Q: What type of culture are you trying to build within GuideSpark’s Engineering department?
A: “I encourage people to speak up with concerns or issues, to take risks, and to fail, all without worrying about being shot down. I try to bring people together to focus on the outcomes we’re trying to achieve collectively. I do it by being intentional. Culture doesn’t happen by accident.
What it’s about, fundamentally, is psychological safety, which comes down to three things:
1. Team members have to be comfortable taking risks;
2. They have to have confidence that they have each other’s backs;
3. And they have to believe that when they speak up with their own voice, they will be heard.
If you’re on a team that has those three things, you can depend on your team to deliver, and you’ll understand how your work impacts others on the team and the company at large in order to make a difference. That enables you to foster the flexibility and strength to solve the big problems, and save the world!
Q: What non-obvious things can team leaders do for better inclusion of female engineers?
A: “Let’s face it: we’re not the same. We all come to the table with different types of social programming. To better include female engineers, you have to recognize that.
I have never in my entire career met a woman engineer who hasn’t had a rampant case of Imposter Syndrome. Every woman engineer I’ve ever dealt with, I’ve had to do damage control on. And I’ve almost never had to deal with that with men. Social programming sets up men to be overconfident and women to be underconfident – even if they’re at exactly the same level of capability.
Inclusion of female engineers starts with the interview. If you’re interviewing a female engineering candidate, make sure at least one interviewer is also a woman. Otherwise, your interviewee could feel like an outsider, applying for a position on a potentially exclusionary team. And then, in the course of day-to-day work, you have to watch the team dynamics – are women getting shut down or talked over? Call out inequities in real-time and make sure the women on your team are being heard as equal contributors.
One of the nice things about STEM is, quite often, data can drive everything. You’re not talking about a purely subjective area. You can actually prove and test and try and get results. You can get real metrics. And that helps when people try different approaches, if you can measure them and see what works. But the trick there is, you have to actually be open to trying those approaches first. You have to be willing to set up an environment not only where people can be heard, but where risks are accepted. And if you do that, you enable those discussions to occur and those outcomes to be had.”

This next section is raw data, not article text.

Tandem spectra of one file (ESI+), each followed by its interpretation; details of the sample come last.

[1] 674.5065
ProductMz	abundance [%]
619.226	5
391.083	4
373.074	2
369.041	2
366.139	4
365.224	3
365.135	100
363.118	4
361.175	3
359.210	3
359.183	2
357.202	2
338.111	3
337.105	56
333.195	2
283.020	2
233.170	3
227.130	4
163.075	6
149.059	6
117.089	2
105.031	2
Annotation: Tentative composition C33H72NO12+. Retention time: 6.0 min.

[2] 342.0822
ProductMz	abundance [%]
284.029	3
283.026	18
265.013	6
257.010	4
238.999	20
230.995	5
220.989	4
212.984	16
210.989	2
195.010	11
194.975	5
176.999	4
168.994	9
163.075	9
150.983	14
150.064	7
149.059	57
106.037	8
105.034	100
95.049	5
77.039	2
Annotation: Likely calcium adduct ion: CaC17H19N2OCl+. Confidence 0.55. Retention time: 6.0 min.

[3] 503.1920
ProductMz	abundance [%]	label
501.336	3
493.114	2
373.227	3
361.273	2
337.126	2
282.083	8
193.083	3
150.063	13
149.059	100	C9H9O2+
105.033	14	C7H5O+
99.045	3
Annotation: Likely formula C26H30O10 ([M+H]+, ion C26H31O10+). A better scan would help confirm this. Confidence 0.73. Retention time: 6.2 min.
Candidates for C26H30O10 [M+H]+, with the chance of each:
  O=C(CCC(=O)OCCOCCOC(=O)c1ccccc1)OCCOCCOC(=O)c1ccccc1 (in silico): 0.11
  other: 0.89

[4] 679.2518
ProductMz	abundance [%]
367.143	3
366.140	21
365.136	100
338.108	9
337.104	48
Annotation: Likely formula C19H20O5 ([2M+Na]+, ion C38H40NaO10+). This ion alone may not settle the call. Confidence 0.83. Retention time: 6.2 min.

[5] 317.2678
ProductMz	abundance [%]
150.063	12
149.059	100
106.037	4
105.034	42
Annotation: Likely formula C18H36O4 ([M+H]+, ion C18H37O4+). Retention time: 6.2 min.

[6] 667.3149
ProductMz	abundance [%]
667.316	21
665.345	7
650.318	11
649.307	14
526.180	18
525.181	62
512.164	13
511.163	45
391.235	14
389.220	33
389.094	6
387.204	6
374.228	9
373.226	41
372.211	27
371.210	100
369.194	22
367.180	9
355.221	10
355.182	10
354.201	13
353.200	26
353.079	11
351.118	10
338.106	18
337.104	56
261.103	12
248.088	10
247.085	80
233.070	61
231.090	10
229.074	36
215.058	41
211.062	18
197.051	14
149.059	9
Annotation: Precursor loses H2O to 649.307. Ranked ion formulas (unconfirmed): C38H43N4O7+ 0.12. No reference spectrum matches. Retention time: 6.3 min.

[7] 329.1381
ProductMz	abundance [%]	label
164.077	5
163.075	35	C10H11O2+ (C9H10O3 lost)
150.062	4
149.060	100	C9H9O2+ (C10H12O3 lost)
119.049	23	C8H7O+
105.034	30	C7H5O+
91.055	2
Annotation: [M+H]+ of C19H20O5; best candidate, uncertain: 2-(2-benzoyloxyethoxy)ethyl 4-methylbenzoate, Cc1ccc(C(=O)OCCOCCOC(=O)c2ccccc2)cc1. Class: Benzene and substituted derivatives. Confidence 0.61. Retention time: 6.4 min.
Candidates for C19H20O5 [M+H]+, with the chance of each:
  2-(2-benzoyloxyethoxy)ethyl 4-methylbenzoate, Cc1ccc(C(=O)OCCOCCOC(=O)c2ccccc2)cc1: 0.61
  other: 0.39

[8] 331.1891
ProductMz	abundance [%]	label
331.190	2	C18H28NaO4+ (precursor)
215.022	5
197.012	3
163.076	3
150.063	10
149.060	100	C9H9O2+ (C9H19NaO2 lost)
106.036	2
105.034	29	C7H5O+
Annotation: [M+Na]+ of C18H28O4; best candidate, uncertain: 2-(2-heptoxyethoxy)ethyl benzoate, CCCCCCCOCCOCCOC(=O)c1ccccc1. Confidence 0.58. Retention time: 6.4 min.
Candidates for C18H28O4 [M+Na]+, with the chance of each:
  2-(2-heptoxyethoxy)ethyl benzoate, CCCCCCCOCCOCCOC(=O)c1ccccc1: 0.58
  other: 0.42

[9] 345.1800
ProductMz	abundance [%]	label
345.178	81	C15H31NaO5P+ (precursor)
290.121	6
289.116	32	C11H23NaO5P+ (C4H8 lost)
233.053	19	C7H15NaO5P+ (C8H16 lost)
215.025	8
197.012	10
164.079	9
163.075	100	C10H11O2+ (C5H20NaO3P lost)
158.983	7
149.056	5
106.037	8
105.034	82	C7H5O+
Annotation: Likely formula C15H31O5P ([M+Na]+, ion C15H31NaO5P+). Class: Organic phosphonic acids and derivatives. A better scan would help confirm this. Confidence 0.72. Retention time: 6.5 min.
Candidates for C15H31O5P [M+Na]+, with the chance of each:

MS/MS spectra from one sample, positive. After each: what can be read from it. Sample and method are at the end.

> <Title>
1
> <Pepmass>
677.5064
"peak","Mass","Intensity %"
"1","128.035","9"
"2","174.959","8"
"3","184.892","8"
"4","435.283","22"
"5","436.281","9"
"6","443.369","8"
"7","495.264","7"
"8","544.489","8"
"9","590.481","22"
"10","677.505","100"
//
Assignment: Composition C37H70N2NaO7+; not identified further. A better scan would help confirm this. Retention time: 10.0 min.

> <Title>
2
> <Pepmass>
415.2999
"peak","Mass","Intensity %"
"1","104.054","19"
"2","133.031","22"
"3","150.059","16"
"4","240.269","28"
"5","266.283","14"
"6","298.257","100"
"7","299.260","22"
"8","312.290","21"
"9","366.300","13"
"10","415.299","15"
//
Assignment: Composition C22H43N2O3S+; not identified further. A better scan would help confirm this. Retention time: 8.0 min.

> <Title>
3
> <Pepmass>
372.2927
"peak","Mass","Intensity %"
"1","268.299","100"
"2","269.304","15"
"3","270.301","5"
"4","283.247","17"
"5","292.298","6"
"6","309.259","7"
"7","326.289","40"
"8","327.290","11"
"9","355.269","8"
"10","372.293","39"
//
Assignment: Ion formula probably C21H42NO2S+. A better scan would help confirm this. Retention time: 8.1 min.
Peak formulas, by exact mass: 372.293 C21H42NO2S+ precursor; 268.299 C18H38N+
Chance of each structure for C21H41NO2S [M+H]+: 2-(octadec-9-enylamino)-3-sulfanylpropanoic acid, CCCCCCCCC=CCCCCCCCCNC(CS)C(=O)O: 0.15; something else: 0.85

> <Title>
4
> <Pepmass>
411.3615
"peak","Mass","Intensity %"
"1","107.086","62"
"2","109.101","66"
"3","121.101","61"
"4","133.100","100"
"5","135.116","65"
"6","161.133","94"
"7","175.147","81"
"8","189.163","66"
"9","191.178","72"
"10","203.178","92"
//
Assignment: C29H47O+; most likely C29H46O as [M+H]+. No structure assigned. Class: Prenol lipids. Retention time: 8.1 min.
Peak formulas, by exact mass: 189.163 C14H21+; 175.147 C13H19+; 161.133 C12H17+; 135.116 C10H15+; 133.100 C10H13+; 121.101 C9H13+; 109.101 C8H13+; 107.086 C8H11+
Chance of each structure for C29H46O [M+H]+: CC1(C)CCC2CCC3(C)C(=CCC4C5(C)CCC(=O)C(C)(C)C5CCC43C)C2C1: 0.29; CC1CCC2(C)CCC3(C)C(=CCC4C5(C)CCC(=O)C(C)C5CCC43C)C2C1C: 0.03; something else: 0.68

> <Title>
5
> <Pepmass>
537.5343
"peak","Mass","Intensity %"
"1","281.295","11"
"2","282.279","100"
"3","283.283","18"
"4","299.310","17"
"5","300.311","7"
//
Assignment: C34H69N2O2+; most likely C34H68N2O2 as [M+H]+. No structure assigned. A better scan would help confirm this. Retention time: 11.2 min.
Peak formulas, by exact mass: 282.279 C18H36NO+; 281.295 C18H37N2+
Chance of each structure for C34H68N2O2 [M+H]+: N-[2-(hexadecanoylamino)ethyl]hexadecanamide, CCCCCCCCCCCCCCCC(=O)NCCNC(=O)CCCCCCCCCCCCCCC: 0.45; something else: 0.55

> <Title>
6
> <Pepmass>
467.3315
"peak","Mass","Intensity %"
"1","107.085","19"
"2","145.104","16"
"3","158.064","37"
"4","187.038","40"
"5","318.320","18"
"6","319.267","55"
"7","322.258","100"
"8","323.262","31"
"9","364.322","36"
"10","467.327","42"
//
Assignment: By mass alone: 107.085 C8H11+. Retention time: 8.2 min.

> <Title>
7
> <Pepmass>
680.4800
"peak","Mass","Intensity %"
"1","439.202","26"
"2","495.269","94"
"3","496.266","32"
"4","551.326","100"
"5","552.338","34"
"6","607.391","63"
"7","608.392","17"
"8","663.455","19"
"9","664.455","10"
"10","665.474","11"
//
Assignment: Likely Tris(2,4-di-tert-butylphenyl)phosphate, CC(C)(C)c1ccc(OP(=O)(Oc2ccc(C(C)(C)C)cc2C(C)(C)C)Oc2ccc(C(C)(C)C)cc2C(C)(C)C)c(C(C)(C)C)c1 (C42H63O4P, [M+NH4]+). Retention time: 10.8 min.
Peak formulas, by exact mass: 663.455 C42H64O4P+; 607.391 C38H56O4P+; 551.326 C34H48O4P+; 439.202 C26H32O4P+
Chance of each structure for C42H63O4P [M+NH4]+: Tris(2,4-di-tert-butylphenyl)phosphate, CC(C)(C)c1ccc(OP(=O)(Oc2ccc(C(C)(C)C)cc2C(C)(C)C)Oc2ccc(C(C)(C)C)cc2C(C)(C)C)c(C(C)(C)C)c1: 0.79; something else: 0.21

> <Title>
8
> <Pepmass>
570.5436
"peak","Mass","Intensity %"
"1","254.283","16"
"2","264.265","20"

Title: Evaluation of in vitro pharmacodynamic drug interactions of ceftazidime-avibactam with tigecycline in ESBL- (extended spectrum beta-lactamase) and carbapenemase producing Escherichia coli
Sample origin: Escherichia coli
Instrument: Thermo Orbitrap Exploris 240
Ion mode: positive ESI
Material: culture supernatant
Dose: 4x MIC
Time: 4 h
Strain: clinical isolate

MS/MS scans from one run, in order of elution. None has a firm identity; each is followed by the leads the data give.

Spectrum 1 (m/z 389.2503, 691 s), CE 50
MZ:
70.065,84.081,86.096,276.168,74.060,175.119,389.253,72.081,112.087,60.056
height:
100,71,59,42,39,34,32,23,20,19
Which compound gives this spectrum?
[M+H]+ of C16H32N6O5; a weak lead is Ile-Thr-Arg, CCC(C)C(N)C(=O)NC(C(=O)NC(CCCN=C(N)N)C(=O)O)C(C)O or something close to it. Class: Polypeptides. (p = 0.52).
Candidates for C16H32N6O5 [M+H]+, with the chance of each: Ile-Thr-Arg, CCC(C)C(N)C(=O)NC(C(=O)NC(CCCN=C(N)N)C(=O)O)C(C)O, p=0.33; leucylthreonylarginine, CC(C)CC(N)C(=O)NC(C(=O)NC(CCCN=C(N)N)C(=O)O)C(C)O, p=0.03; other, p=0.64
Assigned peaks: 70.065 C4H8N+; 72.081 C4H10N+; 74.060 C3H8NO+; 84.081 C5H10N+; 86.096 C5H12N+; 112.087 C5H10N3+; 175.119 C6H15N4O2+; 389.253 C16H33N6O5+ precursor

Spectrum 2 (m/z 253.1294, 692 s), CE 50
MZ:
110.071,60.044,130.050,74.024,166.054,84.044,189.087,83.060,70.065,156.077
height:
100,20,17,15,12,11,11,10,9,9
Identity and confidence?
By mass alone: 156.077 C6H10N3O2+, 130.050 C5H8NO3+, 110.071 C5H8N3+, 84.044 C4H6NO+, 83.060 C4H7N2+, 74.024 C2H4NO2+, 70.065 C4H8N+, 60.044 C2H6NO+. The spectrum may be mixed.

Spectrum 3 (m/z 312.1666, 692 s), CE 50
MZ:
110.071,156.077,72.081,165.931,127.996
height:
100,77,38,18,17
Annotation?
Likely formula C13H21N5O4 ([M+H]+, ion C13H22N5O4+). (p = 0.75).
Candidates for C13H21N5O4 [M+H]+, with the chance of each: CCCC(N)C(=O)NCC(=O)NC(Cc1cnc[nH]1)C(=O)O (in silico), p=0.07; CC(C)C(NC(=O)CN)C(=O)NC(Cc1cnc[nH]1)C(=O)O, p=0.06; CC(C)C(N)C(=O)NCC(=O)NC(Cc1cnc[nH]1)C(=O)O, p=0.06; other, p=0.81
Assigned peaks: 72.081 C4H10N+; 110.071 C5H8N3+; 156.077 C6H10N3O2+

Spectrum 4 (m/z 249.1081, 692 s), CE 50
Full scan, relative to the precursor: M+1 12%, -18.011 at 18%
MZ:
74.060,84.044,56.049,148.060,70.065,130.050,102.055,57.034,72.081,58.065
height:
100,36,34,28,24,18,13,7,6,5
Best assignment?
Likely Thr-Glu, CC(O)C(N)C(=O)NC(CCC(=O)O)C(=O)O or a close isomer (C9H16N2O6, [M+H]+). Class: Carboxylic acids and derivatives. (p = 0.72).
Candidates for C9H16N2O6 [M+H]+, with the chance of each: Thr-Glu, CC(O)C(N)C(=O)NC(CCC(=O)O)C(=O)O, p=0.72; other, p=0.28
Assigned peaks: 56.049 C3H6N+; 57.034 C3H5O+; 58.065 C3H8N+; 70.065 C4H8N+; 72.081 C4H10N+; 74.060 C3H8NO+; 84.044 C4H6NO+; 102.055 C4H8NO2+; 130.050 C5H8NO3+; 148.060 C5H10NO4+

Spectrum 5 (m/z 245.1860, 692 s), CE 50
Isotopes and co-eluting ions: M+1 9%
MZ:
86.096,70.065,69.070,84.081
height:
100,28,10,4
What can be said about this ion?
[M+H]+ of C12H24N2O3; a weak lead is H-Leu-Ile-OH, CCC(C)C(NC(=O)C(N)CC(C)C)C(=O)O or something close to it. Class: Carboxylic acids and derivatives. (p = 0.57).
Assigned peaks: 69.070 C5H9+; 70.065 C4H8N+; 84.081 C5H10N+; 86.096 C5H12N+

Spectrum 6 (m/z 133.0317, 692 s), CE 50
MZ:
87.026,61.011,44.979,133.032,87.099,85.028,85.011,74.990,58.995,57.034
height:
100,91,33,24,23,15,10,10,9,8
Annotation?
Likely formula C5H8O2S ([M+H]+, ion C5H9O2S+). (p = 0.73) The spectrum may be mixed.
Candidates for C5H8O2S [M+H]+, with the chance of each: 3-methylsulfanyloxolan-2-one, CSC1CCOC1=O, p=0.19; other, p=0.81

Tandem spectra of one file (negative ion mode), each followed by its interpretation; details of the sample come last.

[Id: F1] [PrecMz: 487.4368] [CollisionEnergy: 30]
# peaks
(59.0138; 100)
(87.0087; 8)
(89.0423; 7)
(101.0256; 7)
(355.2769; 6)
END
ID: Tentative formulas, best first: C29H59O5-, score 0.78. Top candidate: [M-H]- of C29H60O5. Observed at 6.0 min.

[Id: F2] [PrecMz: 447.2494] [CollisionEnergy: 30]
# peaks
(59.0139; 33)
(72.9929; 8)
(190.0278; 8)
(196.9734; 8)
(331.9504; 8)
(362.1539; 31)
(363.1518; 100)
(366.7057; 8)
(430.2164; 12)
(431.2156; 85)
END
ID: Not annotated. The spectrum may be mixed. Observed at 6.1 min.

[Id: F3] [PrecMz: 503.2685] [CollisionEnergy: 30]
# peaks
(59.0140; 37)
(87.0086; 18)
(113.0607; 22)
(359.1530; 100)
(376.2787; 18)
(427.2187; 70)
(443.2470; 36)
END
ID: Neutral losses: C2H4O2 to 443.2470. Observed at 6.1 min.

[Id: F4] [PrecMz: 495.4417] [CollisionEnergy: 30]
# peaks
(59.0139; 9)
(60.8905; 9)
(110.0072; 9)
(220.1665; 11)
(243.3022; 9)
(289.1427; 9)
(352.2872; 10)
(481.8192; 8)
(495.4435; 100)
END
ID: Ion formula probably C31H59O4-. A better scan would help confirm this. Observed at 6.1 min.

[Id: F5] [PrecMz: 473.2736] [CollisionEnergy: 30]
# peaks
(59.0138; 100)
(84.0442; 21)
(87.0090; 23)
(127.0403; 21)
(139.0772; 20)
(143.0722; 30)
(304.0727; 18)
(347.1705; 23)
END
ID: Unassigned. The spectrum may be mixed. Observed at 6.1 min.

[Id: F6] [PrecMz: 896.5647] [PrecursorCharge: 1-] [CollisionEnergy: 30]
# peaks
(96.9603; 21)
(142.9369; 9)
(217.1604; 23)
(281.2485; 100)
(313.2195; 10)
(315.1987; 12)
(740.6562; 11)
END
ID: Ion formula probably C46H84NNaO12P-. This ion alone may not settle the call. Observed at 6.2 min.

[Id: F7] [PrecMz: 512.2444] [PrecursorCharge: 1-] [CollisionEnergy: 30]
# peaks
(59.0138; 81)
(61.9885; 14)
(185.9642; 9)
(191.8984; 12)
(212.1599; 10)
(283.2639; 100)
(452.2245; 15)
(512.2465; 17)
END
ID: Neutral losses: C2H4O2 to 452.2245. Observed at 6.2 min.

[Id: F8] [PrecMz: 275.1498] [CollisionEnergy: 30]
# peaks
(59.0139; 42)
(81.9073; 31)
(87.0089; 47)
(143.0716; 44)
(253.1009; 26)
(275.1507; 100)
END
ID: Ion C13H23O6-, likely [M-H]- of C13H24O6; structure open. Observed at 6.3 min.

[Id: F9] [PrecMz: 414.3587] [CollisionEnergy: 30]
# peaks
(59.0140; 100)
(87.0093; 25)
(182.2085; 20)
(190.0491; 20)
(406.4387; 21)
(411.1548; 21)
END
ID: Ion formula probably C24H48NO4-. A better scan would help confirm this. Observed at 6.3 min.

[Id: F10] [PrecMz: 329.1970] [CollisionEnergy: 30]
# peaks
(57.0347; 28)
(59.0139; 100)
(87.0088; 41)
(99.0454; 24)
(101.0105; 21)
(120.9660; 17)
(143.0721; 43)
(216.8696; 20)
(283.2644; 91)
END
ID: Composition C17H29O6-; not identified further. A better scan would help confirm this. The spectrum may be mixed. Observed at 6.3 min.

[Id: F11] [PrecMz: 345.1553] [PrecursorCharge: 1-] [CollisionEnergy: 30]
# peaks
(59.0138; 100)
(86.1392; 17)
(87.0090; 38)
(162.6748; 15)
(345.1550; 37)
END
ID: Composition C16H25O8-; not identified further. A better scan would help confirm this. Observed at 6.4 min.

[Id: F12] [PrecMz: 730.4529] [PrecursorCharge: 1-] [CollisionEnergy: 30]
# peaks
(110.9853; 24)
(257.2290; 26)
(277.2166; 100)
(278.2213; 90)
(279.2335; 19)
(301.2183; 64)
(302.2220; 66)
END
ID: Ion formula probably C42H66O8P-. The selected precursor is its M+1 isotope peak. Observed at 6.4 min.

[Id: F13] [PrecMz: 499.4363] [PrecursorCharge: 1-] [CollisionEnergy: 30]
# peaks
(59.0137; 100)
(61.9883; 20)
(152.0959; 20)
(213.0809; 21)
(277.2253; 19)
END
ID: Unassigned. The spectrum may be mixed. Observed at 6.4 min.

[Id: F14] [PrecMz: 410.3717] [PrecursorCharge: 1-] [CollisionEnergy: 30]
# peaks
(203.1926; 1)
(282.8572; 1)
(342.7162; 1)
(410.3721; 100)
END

Q: What’s the best advice you would give to women leading engineering teams?
A: “It’s pretty simple: Don’t try to lead like a man. First and foremost, speak with your own voice. I’ve seen this time and again in my career. Women often think that the best way to get ahead as a woman in a male-dominated engineering organization is to follow the example of the men in leadership. Studies show that this doesn’t work. If a woman acts like a man, she doesn’t get the same credit that he does. In fact, she gets judged way more harshly. If a man is assertive, she’s aggressive. If a man is decisive, she’s just abrupt. It doesn’t work – so don’t play the game.
Instead, lead with your whole self, not just your technical side. Women come in with a more highly-developed emotional intelligence than men, as a rule. So play to it. You’ve got people that are willing to see a high EQ in you as a leader because that’s the cultural bias. This is great because we want to build cultures of psychological safety and trust, to enable high-functioning teams. If you demonstrate that you care, not just about the what and how of what you’re building, but the people who are building it, and the why of their personal and professional journeys, you’re going to inherently create a culture that is one of trust and safety, where people are free to speak up and to execute at their highest potential.
So don’t try to lead like a man. Lead from your power. Lead like a woman.”